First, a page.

Buying Guide for Telescopes
Why buy a telescope?
Studying stars and planets through NASA’s satellite and telescopic images online is one thing. The colors and shapes are dazzling. But by owning a telescope, you can be an astronomer. Just set up the telescope and operate the settings to zone in on your target star or planet. The rest is up to the universe! Buy a telescope for your child and watch their curiosity about the sky ignite and their knowledge grow.
But telescopes aren’t just for looking at the sky. If you’re into hunting, whale watching, bird watching, or even sports watching, a telescope can be a helpful and fun tool.
What should you look for in a telescope?
- Mount: The quality and type of tripod and mount are crucial to a positive viewing experience. The tripod should be made of quality steel or alloy—lightweight and sturdy. The mount type determines the directions and angles the telescope can achieve. There are altitude-azimuth and equatorial mounts. Altitude-azimuth telescopes move left and right, up and down, like a camera tripod. An equatorial mount is tilted, so the telescope can trace the paths of stars and other celestial objects.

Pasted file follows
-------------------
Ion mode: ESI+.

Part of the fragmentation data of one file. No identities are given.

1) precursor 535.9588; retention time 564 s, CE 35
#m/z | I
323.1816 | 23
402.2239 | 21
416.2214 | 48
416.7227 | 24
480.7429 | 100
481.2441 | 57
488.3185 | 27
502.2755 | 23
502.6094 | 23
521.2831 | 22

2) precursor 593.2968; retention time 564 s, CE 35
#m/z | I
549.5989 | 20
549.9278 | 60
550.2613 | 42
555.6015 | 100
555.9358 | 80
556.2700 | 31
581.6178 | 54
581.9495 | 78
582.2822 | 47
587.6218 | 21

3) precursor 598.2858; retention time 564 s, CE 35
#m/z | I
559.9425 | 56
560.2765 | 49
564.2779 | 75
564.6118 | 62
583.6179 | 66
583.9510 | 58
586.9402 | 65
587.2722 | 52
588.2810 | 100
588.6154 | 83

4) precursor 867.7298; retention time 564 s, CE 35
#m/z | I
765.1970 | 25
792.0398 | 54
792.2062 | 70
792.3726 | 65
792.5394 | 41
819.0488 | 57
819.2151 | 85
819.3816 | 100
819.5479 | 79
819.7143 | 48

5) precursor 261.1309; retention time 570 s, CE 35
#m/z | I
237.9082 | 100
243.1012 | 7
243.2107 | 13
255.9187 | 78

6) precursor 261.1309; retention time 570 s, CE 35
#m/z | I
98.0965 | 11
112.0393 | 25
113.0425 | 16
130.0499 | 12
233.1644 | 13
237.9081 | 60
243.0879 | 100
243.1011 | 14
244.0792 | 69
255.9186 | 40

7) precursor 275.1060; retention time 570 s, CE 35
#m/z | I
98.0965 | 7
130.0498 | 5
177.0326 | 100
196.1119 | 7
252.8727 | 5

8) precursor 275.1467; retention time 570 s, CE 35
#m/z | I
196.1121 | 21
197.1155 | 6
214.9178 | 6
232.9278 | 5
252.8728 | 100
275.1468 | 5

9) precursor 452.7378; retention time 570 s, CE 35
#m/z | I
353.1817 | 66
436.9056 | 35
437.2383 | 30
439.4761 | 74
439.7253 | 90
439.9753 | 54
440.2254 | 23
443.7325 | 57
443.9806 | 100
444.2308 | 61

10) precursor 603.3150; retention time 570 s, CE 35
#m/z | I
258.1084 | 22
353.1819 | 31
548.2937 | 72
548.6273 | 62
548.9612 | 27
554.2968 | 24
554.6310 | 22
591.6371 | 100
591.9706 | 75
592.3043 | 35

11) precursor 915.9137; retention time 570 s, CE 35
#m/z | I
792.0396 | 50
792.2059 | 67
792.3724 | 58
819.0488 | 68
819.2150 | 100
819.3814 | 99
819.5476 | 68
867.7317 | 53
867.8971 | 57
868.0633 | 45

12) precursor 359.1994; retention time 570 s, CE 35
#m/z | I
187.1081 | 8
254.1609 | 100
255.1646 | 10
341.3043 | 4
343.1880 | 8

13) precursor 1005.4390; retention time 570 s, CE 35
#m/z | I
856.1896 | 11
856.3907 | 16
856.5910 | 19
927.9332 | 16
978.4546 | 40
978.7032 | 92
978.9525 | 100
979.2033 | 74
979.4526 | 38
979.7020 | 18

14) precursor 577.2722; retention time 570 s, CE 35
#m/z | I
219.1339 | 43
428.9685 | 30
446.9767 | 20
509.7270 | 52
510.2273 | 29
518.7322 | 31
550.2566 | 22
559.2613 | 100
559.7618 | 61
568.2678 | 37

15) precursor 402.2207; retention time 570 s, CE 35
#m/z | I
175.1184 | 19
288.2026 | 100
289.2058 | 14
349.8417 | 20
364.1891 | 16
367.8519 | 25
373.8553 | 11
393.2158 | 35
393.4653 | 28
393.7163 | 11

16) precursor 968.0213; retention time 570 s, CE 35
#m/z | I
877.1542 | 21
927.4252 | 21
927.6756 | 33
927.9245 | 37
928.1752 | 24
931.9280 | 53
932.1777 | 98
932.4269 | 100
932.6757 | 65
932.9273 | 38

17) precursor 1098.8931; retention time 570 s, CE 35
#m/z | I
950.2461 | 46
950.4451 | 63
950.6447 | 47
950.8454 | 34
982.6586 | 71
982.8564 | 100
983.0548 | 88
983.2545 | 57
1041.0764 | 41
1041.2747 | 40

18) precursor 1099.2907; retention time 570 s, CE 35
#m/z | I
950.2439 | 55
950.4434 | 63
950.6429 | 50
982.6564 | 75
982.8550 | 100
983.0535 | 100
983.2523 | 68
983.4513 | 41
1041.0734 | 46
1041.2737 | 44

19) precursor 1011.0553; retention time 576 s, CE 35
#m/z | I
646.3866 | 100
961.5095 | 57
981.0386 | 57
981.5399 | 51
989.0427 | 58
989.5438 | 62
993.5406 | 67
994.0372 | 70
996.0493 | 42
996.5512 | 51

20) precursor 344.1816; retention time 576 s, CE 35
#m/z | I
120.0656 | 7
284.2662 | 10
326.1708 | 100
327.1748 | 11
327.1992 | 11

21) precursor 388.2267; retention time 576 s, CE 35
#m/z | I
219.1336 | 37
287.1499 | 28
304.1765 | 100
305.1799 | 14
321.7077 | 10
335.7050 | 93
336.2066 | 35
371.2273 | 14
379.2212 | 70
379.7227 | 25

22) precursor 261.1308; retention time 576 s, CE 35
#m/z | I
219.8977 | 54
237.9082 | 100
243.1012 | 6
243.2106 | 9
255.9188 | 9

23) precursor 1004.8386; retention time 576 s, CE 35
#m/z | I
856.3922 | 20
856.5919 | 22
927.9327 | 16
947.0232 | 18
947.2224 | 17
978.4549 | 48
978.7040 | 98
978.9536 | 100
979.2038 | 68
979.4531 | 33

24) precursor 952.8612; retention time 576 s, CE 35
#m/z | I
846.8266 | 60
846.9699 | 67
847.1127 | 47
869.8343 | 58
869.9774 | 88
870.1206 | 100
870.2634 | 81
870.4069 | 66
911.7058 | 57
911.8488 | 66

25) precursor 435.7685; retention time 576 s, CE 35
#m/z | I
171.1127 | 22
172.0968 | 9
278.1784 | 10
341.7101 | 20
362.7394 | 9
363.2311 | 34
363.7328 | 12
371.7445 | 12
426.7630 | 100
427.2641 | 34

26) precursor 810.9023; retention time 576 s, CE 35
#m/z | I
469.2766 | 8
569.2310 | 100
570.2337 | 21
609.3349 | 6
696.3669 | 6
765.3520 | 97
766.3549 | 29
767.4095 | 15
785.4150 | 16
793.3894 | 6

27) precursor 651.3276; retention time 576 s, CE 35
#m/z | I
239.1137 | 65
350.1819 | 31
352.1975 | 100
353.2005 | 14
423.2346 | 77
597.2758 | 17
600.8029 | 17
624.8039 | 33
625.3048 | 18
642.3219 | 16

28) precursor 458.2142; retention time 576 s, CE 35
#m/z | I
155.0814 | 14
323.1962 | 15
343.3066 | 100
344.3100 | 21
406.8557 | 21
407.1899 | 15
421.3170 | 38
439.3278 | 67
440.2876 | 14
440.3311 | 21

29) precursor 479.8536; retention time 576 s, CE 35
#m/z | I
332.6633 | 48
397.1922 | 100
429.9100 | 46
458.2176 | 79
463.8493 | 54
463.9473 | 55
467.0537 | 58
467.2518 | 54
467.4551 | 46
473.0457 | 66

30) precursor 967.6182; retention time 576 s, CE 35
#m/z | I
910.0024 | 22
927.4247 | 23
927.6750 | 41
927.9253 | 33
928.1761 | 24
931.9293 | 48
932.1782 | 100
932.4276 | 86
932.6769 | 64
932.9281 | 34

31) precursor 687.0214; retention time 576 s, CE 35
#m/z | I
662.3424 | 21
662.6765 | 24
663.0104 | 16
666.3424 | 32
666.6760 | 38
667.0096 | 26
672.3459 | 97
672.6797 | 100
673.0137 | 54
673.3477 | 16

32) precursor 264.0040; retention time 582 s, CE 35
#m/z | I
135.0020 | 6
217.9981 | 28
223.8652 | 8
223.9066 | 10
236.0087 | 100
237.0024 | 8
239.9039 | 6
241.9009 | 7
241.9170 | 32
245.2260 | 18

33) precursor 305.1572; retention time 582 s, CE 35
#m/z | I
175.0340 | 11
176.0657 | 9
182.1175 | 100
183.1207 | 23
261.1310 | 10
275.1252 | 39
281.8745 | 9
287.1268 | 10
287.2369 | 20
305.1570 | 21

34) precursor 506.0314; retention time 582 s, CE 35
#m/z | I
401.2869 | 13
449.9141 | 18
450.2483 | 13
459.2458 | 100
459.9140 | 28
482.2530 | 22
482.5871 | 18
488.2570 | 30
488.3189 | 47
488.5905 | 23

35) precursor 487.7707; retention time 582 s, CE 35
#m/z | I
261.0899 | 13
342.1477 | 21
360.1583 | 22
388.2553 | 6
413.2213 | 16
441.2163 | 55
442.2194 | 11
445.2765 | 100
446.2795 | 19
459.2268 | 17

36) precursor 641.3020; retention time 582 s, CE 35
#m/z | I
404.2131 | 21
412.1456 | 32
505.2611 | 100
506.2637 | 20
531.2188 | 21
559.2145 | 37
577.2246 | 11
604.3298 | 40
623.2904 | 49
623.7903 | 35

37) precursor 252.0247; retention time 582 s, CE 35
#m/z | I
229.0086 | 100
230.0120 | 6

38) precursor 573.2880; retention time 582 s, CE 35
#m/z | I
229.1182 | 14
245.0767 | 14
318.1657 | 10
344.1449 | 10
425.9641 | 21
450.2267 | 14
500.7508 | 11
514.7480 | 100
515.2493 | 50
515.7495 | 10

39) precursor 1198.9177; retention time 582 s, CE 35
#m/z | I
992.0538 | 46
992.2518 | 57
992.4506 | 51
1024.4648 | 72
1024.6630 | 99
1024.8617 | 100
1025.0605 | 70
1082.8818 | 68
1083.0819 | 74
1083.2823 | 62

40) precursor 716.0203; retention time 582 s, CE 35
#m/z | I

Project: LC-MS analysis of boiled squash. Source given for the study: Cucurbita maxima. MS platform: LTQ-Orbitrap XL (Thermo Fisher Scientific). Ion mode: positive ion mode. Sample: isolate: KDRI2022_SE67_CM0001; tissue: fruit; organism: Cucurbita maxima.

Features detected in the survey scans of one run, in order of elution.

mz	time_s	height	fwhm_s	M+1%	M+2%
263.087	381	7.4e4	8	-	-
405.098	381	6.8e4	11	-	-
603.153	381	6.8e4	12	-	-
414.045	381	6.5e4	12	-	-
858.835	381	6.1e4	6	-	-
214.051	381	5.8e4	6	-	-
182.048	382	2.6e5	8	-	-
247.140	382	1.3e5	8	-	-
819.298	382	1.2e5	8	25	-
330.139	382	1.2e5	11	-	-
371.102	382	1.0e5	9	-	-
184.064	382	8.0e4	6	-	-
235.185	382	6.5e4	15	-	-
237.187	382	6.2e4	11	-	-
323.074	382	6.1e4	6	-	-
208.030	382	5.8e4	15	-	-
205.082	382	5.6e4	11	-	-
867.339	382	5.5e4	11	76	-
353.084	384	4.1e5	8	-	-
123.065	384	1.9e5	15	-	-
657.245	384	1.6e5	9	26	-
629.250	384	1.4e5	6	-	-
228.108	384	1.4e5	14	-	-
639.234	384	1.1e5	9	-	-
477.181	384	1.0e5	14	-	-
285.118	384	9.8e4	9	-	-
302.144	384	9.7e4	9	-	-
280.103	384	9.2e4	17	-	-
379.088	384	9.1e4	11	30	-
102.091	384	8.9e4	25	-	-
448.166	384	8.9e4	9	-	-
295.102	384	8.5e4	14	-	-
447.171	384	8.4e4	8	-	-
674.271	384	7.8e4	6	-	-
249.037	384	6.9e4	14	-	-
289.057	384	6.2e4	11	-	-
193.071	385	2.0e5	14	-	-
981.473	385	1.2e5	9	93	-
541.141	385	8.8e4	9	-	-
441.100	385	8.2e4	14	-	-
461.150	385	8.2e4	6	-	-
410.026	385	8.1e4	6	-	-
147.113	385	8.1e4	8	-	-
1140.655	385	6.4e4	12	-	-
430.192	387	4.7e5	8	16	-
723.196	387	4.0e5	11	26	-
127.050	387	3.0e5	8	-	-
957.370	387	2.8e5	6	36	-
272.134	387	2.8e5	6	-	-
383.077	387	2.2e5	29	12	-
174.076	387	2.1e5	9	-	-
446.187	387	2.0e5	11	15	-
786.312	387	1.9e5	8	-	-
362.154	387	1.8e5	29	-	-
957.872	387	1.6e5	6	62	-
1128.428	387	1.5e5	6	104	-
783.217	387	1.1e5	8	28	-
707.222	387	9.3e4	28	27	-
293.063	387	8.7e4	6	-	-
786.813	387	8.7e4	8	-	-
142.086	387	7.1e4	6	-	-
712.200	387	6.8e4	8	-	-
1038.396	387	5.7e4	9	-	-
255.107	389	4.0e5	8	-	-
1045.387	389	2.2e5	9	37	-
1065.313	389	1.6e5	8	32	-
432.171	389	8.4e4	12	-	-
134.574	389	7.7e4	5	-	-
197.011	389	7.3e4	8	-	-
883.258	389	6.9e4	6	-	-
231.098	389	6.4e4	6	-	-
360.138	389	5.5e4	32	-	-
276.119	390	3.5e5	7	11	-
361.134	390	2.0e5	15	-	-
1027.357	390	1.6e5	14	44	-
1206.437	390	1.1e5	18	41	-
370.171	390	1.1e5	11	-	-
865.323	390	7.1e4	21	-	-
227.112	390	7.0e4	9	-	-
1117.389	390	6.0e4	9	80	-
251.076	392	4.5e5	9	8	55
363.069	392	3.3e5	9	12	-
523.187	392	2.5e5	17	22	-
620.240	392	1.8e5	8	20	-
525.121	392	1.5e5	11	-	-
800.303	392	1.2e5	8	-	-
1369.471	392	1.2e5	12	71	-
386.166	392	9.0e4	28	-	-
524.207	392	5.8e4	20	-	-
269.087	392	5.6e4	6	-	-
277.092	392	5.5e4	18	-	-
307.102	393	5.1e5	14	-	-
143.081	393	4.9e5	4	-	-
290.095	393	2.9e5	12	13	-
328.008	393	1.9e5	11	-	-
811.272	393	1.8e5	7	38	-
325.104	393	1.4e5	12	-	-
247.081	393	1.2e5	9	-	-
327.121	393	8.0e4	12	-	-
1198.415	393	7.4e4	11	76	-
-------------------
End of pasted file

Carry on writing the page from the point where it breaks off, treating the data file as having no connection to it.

- Optics: The size of the lens’ aperture (or diameter) determines how bright the objects will appear. Ideally, the bigger the better, though most beginner telescopes are between 70 to 80 millimeters. Look for the f-ratio, which is the telescope’s focal length divided by its aperture. Generally, the smaller the f-ratio, the lower the magnification, the wider the field, and the brighter the image. High f-ratios are better for narrow, high-power views. Also, fully multi-coated (FMC) lenses capture sharper images.